In Tim Morton’s highly recommended ‘We’re doomed‘ on BBC R4 he speaks to George Monbiot about needing to accept circumstances, in Monbiot’s case that his cancer was part of him. It doesn’t mean that Monbiot doesn’t talk about the excellent care he received from the NHS or the reality that the cancer could have killed him, but that treating it as ‘other’ isn’t useful for living.
There are some new pieces of writing, coming from new materialist perspectives, which give Covid-19 a voice. This isn’t the voice of an enemy (we aren’t in the middle of the blitz), but rather of our equal, someone seeking to speak blunt truths to us. This might be a relationship which we don’t want to acknowledge (perhaps as Monbiot is talking about having a relationship with cancer), but the virus is revealing the societies we have constructed.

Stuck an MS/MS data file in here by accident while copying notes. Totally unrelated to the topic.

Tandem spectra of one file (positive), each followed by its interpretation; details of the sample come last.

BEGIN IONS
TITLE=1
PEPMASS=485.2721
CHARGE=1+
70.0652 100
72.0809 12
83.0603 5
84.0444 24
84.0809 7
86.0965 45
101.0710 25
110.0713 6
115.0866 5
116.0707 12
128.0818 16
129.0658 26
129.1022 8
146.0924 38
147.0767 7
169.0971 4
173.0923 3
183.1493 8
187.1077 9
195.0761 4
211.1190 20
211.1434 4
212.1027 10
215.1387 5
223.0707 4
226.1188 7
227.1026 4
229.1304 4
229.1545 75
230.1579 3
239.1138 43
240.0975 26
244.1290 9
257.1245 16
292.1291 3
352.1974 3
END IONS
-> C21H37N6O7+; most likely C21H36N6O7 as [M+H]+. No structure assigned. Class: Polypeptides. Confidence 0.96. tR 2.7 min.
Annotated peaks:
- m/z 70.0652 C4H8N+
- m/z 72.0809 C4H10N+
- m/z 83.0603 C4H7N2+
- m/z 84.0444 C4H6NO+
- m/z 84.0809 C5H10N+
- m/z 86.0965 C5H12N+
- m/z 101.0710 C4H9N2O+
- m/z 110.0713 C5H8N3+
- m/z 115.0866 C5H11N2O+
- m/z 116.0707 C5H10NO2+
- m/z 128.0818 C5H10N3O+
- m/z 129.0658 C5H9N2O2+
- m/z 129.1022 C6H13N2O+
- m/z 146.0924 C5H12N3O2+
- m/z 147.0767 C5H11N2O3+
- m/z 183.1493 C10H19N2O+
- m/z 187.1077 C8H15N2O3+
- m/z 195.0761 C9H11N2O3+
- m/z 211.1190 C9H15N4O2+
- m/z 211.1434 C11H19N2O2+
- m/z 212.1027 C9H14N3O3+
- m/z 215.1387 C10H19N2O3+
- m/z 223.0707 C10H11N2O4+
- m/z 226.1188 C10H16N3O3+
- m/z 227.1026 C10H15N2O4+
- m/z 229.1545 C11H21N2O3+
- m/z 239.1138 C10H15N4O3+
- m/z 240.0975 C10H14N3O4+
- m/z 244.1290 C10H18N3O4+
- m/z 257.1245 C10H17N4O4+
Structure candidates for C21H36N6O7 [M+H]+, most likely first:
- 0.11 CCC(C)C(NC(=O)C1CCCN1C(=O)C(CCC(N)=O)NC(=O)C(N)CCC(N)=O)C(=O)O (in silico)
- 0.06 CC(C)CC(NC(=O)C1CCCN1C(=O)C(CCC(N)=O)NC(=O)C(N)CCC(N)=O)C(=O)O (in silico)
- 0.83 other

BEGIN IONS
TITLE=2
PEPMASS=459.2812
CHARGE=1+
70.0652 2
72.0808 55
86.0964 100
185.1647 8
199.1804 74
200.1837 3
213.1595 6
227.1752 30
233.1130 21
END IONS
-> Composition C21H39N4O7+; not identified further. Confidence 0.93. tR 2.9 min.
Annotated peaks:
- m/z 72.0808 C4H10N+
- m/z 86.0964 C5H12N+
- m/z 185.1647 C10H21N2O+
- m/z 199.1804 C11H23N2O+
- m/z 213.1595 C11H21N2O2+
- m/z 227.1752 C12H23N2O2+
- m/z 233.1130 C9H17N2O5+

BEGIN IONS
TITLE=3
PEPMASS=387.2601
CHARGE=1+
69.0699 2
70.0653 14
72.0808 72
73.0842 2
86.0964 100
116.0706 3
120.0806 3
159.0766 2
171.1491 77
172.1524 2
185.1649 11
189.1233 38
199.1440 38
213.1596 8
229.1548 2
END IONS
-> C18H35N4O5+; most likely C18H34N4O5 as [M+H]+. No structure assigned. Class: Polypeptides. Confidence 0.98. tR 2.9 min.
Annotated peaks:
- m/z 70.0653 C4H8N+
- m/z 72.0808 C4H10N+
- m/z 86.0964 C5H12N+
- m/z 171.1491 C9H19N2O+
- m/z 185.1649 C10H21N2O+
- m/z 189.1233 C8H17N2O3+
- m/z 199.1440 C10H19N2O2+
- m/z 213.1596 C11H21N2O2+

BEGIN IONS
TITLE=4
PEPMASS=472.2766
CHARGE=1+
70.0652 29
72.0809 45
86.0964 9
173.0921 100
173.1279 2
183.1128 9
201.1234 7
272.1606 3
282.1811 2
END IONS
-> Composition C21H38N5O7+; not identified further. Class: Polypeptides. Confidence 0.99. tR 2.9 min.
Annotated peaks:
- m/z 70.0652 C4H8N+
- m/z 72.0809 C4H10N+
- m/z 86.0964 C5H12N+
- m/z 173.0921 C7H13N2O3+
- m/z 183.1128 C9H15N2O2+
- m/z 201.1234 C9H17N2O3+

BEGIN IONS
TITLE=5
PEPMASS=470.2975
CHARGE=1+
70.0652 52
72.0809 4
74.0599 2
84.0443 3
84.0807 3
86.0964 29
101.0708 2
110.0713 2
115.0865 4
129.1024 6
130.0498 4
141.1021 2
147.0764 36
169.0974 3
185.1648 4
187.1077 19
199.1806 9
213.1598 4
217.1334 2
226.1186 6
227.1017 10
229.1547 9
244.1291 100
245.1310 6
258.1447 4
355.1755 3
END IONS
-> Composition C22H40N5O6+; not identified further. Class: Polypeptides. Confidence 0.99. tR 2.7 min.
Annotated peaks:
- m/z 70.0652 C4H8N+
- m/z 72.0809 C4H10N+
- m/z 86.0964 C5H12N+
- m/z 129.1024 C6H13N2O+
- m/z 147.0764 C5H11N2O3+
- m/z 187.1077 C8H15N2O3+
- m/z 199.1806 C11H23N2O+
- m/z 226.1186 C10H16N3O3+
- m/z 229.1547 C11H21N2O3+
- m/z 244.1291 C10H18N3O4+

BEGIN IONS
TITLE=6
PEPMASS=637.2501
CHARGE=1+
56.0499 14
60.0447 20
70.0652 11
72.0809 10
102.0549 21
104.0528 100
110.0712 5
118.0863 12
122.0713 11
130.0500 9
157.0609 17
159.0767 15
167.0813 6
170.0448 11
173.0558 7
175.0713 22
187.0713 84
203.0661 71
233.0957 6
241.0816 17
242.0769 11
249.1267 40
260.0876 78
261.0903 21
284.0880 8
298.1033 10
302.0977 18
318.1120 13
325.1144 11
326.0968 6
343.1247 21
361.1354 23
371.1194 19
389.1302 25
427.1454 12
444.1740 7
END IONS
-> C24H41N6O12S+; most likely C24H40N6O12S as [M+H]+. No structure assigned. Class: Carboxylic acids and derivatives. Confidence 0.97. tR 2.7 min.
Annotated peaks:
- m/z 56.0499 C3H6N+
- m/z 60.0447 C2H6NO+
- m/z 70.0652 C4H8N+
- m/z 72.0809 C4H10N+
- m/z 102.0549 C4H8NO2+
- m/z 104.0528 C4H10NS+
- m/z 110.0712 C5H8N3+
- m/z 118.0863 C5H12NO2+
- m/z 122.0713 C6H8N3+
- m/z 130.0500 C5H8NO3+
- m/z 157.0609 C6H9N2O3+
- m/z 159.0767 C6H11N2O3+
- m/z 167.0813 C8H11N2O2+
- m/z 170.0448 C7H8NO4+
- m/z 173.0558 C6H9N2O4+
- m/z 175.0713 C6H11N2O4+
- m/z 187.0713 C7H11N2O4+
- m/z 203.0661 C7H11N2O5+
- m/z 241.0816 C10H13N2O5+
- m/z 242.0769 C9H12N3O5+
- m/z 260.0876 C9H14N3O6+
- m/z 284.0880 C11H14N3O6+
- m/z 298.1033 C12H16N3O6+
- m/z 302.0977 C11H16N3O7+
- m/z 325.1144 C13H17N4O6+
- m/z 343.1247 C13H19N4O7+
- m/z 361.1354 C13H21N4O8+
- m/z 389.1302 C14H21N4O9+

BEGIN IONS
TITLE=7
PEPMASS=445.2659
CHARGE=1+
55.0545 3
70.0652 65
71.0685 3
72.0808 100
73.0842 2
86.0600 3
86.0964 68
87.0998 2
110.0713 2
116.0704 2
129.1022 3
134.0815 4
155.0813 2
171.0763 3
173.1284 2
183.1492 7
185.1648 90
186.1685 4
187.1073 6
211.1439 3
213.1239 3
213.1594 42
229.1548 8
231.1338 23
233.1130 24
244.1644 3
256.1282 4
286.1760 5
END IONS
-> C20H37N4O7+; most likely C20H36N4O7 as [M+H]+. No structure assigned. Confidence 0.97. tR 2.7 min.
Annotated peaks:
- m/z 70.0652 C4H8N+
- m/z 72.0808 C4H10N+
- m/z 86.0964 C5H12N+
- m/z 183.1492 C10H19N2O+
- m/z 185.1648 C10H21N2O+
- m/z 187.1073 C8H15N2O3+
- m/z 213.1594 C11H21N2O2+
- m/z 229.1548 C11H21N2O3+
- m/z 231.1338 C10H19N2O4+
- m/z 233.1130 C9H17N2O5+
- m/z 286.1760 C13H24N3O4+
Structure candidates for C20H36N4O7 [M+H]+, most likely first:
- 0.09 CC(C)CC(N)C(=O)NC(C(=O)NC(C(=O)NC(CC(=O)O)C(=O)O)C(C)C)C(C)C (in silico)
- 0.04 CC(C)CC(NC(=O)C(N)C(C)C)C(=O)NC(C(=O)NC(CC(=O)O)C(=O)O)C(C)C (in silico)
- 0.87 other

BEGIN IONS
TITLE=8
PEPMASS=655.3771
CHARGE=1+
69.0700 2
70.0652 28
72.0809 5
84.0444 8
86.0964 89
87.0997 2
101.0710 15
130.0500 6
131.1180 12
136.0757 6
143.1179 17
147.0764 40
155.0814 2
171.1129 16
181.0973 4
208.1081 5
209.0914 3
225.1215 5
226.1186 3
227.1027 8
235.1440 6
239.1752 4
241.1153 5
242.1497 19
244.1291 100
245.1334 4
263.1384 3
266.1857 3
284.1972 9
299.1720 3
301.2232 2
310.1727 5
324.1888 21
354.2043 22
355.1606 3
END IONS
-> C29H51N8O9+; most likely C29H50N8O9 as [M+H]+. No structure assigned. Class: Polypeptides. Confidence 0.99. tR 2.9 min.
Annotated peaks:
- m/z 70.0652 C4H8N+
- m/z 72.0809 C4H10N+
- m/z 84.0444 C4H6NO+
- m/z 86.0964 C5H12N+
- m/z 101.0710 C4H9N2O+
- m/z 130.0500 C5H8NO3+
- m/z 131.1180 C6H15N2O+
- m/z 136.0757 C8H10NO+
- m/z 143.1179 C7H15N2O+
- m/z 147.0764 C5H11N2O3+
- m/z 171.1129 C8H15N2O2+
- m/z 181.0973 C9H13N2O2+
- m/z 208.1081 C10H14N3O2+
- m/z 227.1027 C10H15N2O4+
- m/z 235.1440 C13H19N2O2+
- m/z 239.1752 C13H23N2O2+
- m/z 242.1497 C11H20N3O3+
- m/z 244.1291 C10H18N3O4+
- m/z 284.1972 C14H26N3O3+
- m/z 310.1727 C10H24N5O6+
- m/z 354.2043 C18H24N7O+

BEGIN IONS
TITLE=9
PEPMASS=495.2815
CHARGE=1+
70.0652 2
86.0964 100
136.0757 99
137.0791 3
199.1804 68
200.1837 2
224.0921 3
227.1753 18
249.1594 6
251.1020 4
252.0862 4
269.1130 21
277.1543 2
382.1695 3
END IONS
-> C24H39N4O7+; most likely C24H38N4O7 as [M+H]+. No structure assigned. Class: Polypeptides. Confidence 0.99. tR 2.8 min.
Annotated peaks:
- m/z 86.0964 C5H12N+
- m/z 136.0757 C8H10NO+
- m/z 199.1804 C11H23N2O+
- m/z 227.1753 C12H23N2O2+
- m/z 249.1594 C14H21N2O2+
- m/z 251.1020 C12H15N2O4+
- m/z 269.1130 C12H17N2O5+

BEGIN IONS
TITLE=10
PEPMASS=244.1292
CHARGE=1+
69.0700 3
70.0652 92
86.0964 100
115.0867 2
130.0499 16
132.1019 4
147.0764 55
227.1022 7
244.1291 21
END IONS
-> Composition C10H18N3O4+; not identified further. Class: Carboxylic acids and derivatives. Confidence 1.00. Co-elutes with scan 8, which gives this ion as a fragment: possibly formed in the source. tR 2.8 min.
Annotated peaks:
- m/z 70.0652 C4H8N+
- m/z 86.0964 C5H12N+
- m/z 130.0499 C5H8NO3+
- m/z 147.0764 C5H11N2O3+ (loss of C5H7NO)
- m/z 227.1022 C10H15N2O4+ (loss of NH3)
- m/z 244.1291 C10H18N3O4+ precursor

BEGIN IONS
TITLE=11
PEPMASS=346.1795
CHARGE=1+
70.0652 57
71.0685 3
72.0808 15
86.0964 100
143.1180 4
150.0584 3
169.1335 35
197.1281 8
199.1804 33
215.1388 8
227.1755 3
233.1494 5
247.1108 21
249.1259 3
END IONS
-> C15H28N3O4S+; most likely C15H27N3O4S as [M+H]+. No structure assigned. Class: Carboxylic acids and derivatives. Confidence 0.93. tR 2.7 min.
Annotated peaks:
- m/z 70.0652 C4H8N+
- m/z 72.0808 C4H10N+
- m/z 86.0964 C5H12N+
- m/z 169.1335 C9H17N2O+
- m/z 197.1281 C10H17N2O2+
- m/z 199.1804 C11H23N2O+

‘What the virus said‘ “I’ve come to shut down the machine whose emergency brake you couldn’t find.”
If you know of other pieces (written, visual, auditory, etc) that add to this understanding please add them as comments.
2pm 6th April: Also ‘Post Pandemic Provocation no 7: B.C. Before and A.C. After the Coronacene‘
14th April: ‘What the Virus Wants‘ published by The Contemporary Journal out of Nottingham Contemporary
(Top photo: from ‘What the Virus Said‘)
ecoartscotland is a resource focused on art and ecology for artists, curators, critics, commissioners as well as scientists and policy makers. It includes ecoartscotland papers, a mix of discussions of works by artists and critical theoretical texts, and serves as a curatorial platform.
It has been established by Chris Fremantle, producer and research associate with On The Edge Research, Gray’s School of Art, The Robert Gordon University. Fremantle is a member of a number of international networks of artists, curators and others focused on art and ecology.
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